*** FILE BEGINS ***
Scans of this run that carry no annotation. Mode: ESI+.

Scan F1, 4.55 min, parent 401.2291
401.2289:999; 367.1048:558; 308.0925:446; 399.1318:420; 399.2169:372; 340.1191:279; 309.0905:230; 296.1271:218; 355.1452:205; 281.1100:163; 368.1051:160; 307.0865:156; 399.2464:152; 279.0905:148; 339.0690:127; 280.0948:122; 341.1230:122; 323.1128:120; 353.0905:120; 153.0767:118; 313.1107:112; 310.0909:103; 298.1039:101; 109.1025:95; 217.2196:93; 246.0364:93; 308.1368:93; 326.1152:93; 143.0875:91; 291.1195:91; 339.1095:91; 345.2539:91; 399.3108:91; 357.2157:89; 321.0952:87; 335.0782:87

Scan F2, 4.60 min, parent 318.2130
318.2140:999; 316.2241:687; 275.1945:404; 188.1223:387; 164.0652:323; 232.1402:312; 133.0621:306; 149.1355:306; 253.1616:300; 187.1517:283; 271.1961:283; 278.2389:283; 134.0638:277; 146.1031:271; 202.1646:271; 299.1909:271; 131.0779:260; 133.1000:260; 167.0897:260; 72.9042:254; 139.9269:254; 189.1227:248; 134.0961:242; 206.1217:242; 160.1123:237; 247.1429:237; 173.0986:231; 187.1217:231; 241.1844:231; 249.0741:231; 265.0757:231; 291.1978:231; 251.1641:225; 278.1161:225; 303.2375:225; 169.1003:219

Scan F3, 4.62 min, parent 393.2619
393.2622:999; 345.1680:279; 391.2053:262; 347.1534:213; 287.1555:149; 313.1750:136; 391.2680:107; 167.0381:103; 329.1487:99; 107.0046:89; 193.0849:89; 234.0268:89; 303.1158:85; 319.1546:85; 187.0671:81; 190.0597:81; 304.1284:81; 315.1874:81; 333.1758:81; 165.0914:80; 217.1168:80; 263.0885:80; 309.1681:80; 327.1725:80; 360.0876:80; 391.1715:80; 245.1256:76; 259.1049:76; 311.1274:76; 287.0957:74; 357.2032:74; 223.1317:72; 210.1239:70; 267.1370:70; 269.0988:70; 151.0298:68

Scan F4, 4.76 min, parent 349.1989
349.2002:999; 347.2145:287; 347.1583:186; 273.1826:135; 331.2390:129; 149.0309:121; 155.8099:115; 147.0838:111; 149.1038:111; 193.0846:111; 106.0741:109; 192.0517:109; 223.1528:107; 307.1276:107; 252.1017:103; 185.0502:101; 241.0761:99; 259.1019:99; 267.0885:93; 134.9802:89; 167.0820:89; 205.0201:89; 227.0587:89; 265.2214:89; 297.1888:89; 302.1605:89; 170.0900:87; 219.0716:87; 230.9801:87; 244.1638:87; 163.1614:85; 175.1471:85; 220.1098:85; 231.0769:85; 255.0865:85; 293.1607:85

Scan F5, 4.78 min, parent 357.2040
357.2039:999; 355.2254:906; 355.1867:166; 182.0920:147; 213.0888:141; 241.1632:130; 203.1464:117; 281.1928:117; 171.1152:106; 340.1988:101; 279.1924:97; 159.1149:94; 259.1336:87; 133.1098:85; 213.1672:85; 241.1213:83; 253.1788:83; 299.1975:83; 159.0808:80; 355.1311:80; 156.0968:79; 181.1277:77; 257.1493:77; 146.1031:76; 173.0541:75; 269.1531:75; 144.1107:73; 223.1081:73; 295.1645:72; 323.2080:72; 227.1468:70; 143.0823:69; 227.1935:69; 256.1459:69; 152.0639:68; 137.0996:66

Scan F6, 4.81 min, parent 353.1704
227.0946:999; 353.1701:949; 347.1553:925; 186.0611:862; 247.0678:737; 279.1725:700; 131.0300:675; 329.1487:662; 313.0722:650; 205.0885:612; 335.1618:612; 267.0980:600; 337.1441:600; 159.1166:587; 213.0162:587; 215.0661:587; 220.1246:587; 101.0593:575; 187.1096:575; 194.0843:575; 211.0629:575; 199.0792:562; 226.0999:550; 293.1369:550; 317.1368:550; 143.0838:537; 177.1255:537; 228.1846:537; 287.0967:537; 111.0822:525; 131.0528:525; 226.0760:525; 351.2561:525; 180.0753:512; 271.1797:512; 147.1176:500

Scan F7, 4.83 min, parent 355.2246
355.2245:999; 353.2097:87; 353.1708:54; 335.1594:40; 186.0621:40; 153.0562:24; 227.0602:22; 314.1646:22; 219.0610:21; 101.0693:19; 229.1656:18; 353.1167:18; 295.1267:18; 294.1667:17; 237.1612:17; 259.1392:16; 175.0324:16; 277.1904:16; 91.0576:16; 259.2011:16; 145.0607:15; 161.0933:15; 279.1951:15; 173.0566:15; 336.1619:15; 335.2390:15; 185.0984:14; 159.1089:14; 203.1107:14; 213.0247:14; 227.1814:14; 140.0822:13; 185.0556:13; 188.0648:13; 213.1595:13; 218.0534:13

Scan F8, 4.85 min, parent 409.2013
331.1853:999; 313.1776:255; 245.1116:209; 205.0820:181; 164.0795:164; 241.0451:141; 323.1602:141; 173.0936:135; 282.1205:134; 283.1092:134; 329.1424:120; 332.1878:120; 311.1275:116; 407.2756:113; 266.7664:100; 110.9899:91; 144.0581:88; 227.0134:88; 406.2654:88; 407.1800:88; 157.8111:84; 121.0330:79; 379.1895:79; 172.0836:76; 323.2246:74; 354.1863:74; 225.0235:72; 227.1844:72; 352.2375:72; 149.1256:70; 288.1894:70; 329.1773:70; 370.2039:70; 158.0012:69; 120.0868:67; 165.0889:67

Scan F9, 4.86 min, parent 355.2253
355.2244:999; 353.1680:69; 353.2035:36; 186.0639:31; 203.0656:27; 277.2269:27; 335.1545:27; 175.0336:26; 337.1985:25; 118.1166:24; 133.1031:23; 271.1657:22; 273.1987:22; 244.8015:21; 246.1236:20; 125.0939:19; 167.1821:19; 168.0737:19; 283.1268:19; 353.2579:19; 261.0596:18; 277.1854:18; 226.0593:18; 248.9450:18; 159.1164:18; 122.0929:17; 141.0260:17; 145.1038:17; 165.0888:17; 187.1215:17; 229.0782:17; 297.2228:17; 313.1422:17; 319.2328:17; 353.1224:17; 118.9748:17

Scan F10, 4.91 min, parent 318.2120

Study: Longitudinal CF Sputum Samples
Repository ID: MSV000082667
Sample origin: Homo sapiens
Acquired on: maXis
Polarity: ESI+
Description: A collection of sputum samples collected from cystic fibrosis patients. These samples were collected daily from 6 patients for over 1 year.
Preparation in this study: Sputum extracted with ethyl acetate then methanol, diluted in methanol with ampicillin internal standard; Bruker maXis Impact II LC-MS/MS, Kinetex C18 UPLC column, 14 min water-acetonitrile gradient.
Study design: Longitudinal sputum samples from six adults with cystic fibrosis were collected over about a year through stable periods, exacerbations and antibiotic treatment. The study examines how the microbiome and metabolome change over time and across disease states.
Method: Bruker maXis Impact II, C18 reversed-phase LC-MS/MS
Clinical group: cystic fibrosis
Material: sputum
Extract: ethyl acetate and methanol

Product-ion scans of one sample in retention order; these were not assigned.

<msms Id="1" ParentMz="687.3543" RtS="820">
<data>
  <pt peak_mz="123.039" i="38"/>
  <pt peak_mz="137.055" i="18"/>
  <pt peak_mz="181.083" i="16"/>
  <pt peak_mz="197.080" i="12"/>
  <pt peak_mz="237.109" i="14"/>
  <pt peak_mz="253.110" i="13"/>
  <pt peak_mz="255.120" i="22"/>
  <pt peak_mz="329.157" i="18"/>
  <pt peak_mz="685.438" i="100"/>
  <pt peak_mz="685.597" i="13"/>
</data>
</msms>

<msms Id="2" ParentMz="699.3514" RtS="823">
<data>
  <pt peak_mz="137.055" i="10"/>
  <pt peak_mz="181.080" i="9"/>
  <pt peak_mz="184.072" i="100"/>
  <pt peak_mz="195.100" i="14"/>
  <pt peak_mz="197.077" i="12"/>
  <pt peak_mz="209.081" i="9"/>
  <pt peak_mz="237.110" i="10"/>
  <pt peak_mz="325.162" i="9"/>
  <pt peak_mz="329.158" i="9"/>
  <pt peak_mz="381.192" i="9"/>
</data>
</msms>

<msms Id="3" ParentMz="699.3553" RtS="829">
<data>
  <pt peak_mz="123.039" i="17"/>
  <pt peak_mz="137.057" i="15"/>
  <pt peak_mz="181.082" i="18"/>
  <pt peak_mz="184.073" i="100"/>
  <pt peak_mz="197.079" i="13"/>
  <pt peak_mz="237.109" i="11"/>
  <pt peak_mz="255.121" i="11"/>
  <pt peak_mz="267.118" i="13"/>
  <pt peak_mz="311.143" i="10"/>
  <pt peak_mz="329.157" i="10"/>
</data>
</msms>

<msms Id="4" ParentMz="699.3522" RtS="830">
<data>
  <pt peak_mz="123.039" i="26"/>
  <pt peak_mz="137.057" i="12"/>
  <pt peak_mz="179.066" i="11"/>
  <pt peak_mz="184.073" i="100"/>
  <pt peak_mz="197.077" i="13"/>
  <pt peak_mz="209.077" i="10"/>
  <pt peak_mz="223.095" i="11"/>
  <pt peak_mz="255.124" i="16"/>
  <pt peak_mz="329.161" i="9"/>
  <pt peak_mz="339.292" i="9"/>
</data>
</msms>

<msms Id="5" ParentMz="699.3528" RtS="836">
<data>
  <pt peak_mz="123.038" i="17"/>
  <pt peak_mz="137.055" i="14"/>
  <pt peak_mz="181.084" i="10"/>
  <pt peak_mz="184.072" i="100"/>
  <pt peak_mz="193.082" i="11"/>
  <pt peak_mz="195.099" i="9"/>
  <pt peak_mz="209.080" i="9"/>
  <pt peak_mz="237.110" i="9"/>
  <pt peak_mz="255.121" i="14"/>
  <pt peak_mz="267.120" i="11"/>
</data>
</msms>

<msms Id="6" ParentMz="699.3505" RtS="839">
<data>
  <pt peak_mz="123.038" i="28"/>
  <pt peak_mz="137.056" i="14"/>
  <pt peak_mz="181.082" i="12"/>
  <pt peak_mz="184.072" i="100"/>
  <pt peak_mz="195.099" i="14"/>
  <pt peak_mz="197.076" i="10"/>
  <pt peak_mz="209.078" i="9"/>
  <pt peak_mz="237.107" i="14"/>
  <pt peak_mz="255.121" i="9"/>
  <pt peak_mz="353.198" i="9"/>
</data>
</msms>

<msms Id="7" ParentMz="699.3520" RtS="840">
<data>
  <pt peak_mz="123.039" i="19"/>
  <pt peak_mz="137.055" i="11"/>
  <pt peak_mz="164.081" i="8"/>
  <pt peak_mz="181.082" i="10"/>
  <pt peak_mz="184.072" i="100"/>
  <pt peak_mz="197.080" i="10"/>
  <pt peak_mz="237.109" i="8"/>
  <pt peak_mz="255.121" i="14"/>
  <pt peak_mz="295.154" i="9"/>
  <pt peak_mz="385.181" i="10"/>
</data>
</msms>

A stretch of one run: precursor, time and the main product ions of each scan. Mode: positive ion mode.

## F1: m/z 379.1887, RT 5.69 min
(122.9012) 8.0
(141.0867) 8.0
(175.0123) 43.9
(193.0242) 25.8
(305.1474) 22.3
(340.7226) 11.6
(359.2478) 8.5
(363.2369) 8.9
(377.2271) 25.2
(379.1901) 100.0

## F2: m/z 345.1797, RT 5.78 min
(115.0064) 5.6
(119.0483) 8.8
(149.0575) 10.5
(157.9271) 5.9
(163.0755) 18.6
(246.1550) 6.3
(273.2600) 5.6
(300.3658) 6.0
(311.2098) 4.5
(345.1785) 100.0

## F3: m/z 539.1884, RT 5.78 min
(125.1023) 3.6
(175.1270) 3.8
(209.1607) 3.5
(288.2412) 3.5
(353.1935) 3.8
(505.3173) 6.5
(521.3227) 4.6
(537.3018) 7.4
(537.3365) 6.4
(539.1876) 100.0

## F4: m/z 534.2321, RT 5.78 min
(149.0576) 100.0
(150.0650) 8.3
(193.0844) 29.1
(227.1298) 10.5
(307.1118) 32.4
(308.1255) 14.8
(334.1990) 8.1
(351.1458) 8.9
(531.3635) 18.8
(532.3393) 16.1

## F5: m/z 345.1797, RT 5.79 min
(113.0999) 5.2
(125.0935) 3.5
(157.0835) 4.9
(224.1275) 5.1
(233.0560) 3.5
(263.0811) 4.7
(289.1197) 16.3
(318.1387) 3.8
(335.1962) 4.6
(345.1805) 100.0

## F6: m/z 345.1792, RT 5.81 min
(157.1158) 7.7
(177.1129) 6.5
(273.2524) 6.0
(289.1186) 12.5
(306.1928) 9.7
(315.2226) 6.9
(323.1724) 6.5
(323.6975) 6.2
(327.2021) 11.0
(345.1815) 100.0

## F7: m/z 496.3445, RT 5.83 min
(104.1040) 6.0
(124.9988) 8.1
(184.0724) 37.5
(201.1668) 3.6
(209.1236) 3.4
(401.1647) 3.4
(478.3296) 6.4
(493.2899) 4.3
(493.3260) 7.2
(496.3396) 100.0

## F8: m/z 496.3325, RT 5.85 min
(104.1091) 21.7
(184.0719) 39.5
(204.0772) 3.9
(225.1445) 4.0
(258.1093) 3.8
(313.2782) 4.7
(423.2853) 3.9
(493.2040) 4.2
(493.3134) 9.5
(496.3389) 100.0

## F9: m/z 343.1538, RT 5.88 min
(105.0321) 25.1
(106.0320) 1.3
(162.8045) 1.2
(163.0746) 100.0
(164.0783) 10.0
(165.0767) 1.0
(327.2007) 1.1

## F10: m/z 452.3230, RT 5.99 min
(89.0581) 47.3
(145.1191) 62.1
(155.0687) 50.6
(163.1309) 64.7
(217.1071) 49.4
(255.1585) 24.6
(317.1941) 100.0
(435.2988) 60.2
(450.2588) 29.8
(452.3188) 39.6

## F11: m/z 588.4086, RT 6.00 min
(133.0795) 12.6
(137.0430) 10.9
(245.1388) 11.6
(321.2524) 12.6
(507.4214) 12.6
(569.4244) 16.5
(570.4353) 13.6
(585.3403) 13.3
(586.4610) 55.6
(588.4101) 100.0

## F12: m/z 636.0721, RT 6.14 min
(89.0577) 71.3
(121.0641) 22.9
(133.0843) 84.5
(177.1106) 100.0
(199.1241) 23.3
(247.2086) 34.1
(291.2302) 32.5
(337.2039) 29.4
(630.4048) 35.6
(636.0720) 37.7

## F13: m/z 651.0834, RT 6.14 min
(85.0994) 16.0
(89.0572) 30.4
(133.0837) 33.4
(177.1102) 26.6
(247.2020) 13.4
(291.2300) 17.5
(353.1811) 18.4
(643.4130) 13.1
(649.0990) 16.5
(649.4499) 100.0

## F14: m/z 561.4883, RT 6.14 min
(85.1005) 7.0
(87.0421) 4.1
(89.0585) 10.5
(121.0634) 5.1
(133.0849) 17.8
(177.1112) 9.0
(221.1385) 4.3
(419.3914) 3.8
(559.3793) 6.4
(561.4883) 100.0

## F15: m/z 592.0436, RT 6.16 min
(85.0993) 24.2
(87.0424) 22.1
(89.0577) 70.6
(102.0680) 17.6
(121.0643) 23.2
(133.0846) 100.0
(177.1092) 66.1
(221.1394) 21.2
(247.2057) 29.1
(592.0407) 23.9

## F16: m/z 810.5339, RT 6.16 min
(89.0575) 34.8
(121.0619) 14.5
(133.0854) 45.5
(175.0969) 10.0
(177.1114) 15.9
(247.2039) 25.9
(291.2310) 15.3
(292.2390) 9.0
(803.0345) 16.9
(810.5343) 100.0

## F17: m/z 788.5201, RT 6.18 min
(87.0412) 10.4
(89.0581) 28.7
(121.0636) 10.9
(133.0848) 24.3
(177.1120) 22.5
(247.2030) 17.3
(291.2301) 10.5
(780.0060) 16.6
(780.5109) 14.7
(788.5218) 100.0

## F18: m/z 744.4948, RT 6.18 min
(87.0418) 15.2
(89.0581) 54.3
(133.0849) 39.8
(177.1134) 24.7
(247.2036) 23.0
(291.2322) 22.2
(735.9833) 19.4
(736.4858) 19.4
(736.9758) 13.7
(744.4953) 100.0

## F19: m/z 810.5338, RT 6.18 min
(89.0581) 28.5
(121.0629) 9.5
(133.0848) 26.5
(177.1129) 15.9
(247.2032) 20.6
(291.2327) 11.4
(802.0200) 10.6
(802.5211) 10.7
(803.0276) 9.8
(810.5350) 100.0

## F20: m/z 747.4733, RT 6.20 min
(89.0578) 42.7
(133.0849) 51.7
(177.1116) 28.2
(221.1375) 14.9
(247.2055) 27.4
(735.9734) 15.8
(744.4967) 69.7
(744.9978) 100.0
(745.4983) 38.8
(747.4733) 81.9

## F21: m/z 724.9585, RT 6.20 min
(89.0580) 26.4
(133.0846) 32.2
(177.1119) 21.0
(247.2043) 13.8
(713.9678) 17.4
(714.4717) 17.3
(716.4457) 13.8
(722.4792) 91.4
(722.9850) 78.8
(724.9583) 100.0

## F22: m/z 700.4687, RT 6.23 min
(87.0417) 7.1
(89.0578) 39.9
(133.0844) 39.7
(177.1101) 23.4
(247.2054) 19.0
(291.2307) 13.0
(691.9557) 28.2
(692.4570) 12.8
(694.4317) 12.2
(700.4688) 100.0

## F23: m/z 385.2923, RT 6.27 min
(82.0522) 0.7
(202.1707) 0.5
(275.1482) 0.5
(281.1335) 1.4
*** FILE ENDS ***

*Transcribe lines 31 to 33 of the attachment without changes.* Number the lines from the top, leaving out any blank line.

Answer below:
Material: sputum
Extract: ethyl acetate and methanol

Product-ion scans of one sample in retention order; these were not assigned.